Edmonton appears to once again be preparing to tackle the problem of noisy motorcycles within city limits, although its plans are unclear.
Over the past few years, Edmonton has been trying to come up with a solution for loud vehicles, with what appears to be little success. In 2013, the city announced a crackdown, but only issued 338 tickets under the noise bylaw, of which only 108 were paid, after riders and drivers decided to start fighting them in court. Motorcycles and four-wheeled vehicles were both subject to the noise bylaw, with motorcyclists saying they were being unfairly targeted and the city responding by saying more cars than bikes were ticketed.
In 2014, the city talked about the possibility of even higher fines, but little action seemed to come of it. Another crackdown was announced in 2016, and then a “noise camera” pilot program (similar to a speed camera, but with a decibel meter instead of a radar gun) was announced for 2018. The noise camera pilot project was a spectacular failure. The cameras were configured to only warn riders of their noise levels, not ticket them. Predictably, motorcyclists were simply riding up to the cameras to see how loud they could rev their motorcycles, with no fear of consequences.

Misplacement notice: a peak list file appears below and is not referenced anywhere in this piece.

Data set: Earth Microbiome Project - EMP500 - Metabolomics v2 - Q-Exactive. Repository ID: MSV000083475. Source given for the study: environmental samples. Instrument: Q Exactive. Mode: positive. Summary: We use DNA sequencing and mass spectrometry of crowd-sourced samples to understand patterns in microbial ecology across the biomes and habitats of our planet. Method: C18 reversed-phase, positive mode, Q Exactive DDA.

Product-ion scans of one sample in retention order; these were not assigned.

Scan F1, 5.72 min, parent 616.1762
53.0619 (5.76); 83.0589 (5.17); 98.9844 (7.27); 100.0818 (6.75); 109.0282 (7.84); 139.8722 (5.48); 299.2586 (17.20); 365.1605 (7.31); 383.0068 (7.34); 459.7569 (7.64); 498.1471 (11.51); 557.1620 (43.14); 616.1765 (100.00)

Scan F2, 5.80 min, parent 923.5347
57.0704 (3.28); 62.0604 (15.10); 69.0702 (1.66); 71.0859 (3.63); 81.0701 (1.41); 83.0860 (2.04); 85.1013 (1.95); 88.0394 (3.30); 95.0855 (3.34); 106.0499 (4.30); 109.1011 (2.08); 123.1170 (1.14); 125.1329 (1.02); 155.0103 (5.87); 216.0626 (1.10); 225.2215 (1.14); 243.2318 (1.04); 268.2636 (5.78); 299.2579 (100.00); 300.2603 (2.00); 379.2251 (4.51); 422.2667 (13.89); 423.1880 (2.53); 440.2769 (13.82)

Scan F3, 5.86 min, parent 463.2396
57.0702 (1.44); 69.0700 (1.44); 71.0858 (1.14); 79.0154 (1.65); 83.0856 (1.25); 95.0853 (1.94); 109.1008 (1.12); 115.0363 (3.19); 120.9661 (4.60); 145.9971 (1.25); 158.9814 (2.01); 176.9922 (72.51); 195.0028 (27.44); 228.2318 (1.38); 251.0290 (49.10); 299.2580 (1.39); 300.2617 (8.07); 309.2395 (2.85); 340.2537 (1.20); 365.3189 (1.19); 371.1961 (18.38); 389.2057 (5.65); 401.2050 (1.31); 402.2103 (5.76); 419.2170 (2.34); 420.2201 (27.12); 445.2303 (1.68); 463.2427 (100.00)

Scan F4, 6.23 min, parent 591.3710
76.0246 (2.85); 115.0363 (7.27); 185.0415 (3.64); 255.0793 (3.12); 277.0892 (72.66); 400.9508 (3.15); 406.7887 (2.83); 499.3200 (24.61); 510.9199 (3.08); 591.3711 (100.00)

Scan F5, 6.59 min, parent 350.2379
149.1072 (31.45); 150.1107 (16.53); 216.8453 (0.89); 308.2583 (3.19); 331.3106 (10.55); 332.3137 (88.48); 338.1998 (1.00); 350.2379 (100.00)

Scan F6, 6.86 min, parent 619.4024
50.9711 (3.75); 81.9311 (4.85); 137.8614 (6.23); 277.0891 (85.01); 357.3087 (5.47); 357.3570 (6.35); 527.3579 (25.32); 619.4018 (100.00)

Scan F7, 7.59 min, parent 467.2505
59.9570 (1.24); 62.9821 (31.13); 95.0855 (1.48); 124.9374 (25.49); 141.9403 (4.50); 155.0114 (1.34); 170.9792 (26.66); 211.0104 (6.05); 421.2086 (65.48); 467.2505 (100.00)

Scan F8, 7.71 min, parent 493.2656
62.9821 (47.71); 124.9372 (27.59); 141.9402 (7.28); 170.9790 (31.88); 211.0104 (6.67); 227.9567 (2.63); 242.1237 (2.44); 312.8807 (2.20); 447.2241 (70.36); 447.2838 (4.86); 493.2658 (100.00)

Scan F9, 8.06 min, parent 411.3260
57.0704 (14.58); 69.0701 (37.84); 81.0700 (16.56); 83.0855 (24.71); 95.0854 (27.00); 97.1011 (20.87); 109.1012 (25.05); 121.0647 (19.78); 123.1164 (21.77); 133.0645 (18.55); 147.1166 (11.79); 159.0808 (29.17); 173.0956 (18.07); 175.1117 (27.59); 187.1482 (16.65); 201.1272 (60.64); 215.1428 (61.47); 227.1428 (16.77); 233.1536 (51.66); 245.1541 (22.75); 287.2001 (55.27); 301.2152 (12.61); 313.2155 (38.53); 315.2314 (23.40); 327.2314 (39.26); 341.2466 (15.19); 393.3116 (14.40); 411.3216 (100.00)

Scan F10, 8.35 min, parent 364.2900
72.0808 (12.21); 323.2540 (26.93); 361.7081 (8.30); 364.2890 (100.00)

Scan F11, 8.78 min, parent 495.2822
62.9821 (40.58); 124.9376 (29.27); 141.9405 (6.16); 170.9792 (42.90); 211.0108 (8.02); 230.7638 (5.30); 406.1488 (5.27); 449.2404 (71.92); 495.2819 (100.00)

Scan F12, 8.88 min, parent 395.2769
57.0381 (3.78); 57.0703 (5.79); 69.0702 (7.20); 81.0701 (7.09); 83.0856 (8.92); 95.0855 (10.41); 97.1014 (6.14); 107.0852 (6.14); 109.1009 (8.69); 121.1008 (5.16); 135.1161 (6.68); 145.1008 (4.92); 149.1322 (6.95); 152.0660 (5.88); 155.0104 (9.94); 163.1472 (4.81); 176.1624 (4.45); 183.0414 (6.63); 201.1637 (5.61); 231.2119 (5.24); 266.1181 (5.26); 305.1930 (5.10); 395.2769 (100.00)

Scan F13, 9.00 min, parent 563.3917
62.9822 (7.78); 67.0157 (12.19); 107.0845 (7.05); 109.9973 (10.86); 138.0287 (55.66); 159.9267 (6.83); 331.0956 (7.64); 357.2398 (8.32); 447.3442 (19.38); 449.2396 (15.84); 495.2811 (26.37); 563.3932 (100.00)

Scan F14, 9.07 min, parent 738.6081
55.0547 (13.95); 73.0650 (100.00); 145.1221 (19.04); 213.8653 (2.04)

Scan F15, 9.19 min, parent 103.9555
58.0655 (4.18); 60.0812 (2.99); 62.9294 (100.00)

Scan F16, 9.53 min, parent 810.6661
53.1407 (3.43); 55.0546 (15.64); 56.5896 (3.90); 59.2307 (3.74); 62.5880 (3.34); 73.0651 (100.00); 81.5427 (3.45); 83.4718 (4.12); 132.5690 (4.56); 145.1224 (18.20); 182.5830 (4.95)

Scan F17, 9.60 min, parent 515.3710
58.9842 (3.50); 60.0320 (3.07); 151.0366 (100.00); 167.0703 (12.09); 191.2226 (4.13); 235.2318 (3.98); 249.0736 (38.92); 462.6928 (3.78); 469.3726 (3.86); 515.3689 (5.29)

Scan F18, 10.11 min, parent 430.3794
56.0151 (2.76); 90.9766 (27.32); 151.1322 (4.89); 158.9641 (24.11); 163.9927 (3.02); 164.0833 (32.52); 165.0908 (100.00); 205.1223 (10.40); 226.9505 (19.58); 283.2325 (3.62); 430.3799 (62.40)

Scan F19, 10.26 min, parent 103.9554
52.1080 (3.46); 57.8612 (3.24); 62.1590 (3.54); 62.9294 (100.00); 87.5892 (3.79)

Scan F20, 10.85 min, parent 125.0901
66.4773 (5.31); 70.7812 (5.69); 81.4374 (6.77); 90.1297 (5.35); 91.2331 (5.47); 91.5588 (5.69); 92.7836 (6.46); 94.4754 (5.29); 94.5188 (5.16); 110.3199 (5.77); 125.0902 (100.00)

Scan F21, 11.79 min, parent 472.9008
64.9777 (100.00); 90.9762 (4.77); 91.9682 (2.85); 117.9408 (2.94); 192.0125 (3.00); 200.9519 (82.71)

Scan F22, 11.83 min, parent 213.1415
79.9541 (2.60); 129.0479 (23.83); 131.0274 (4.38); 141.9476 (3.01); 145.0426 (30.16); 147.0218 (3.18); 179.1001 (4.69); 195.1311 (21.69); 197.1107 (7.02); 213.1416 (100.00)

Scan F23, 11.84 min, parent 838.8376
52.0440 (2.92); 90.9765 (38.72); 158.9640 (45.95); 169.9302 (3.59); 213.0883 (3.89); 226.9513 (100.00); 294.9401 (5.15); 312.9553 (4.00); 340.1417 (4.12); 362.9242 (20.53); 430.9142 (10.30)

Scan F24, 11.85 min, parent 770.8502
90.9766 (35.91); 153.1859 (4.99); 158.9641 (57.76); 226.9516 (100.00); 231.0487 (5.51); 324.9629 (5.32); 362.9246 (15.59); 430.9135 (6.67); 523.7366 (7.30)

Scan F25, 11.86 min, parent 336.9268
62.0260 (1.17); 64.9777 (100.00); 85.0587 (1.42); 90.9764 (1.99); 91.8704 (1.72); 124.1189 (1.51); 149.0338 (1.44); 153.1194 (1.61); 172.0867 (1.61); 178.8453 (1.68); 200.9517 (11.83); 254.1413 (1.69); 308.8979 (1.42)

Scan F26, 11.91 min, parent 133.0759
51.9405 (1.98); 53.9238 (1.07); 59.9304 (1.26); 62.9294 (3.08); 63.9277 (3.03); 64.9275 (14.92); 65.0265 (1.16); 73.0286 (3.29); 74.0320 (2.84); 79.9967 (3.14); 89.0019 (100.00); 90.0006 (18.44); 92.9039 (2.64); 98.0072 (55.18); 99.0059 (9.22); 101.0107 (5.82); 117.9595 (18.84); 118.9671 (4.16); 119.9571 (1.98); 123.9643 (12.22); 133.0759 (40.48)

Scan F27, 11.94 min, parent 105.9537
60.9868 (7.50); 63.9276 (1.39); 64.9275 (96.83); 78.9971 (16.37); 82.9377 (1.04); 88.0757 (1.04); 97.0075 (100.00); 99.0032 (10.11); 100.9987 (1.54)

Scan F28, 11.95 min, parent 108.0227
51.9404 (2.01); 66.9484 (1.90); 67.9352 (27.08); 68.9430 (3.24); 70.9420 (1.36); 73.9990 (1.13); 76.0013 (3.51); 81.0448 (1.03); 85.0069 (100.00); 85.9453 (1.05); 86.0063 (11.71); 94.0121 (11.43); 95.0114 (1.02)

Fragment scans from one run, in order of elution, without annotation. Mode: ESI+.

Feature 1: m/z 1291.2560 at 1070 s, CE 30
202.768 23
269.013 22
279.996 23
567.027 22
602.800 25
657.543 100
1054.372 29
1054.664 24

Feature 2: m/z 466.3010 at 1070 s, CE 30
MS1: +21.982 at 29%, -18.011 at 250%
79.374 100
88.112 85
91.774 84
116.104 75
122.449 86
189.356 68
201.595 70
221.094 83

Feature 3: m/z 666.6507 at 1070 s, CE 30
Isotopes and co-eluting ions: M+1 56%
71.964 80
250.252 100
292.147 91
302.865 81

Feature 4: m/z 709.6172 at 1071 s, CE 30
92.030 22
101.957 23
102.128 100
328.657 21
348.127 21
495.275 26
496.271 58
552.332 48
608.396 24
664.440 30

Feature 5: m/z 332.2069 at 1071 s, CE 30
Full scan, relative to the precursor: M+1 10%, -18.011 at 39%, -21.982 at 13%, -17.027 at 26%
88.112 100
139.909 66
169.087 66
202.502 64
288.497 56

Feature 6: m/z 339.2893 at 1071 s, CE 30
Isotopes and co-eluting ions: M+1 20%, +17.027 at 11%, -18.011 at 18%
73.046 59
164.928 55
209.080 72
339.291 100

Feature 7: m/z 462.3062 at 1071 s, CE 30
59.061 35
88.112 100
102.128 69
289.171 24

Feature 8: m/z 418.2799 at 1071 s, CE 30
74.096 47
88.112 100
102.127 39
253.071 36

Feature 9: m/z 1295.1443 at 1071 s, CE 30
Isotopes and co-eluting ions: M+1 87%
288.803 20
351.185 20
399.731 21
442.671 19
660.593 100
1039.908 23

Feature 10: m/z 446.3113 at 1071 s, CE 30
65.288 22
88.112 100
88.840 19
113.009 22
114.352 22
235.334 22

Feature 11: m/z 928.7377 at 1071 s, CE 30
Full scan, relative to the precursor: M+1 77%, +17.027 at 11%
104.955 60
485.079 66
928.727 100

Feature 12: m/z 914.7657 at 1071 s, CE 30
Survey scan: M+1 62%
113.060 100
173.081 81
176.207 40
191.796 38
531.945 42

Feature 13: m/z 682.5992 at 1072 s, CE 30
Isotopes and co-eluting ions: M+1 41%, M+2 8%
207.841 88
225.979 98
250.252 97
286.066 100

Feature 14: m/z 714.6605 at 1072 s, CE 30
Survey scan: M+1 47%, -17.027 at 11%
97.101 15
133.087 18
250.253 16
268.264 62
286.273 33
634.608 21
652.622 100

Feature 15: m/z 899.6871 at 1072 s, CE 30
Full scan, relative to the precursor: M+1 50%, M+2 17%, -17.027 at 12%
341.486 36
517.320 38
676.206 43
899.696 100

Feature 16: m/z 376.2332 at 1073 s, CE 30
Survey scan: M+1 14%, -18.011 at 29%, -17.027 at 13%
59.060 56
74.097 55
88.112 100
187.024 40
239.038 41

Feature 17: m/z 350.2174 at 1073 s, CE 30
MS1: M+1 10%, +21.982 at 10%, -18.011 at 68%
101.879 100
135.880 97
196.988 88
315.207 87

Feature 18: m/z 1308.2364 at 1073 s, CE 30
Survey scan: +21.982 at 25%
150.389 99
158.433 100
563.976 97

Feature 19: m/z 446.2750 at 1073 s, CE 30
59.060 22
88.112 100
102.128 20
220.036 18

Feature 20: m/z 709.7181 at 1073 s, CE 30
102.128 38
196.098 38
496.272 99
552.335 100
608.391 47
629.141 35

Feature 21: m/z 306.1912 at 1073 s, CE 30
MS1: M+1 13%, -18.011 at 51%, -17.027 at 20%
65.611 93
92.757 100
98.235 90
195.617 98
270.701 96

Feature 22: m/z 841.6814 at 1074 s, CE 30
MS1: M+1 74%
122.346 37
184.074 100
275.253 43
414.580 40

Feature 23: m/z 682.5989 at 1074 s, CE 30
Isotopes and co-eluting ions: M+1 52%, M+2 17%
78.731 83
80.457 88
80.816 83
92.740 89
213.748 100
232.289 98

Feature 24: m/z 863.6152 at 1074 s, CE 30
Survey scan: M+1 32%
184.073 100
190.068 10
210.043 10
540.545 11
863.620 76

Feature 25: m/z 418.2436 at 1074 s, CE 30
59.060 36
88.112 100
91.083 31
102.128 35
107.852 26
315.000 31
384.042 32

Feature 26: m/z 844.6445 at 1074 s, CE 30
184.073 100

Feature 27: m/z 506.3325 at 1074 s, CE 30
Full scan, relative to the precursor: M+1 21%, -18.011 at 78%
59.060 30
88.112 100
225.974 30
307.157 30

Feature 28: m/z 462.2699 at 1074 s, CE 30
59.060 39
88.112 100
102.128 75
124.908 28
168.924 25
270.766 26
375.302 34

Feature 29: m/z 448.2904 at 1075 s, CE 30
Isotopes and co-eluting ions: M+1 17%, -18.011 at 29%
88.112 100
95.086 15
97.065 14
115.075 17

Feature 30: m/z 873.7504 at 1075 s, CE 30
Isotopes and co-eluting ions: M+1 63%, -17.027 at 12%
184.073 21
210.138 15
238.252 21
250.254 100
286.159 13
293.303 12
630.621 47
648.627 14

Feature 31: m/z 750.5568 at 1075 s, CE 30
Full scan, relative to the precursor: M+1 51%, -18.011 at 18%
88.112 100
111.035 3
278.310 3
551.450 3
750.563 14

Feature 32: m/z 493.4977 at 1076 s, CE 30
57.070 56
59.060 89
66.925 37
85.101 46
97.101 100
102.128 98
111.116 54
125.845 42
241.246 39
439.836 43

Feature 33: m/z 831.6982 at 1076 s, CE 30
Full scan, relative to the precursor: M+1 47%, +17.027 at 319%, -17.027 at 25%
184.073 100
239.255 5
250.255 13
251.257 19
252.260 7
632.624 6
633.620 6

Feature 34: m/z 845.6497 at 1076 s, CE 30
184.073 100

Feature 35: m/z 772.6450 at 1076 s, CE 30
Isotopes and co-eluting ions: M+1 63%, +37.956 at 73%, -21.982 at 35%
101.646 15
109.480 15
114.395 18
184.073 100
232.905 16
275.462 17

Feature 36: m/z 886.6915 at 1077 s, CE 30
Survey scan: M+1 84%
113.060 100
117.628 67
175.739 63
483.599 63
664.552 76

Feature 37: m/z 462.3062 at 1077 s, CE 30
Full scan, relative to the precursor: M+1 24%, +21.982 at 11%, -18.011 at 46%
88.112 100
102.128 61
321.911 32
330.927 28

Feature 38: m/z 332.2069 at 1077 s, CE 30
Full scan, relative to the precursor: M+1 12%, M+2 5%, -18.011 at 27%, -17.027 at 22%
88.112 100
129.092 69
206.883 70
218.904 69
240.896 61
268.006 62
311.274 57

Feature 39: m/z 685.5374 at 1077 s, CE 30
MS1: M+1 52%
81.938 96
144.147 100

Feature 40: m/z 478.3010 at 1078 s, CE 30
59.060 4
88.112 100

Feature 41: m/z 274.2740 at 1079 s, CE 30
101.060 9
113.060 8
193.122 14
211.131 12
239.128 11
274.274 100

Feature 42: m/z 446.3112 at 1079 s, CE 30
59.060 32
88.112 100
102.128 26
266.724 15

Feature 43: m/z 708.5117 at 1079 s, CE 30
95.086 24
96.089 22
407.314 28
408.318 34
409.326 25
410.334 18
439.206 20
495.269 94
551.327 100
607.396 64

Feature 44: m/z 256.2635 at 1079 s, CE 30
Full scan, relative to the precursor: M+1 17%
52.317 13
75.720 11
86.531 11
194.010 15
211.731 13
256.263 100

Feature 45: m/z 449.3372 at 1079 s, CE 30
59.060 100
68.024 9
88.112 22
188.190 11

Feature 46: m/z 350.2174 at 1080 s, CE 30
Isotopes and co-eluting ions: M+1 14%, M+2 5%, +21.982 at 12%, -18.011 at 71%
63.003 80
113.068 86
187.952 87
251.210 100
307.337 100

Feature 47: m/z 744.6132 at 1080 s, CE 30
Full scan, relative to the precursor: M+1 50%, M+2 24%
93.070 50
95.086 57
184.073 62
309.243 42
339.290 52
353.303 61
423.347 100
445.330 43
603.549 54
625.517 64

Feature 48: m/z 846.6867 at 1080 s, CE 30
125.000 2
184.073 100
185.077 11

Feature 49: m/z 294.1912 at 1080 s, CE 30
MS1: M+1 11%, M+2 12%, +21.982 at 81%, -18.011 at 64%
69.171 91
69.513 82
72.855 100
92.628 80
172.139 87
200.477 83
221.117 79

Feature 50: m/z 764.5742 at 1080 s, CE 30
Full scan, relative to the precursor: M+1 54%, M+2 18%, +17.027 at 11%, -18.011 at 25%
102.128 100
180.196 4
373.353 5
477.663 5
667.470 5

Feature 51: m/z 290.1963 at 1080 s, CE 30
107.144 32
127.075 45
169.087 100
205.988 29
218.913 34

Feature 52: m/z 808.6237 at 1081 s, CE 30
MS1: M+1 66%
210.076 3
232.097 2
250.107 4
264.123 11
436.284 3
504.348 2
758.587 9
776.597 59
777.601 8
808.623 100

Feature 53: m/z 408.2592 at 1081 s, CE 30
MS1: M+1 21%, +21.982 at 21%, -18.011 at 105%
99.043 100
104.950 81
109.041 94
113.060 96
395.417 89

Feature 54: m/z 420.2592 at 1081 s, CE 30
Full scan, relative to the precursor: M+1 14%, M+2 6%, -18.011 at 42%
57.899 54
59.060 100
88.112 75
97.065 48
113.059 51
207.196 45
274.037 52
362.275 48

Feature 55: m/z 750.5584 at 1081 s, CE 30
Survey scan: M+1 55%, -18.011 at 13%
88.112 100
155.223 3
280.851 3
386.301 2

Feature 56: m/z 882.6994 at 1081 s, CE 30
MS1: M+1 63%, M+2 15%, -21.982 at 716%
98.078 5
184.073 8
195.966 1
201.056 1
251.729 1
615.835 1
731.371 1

Despite the setbacks, Edmonton city leaders seem intent to pursue this again, as the city police were out on the weekend, running a free noise check clinic. CBC reports riders could tootle down to the NAIT South Campus on Saturday and have officers check their exhaust output with a decibel meter.
How did they run the testing? According to the CBC, “Officers placed a sound level metre at a 45-degree angle from motorbike exhaust pipes, then revved the engines, to see if the bikes met bylaw requirements. Motorcyclists whose bikes exceeded the 96-decibel limit were offered amnesty from receiving a ticket during the event.”
However, this is pretty much all the information we have. As far as we know, the noise cameras aren’t coming back, so we’re probably looking at a return to the older method of having traffic cops utilizing decibel meters.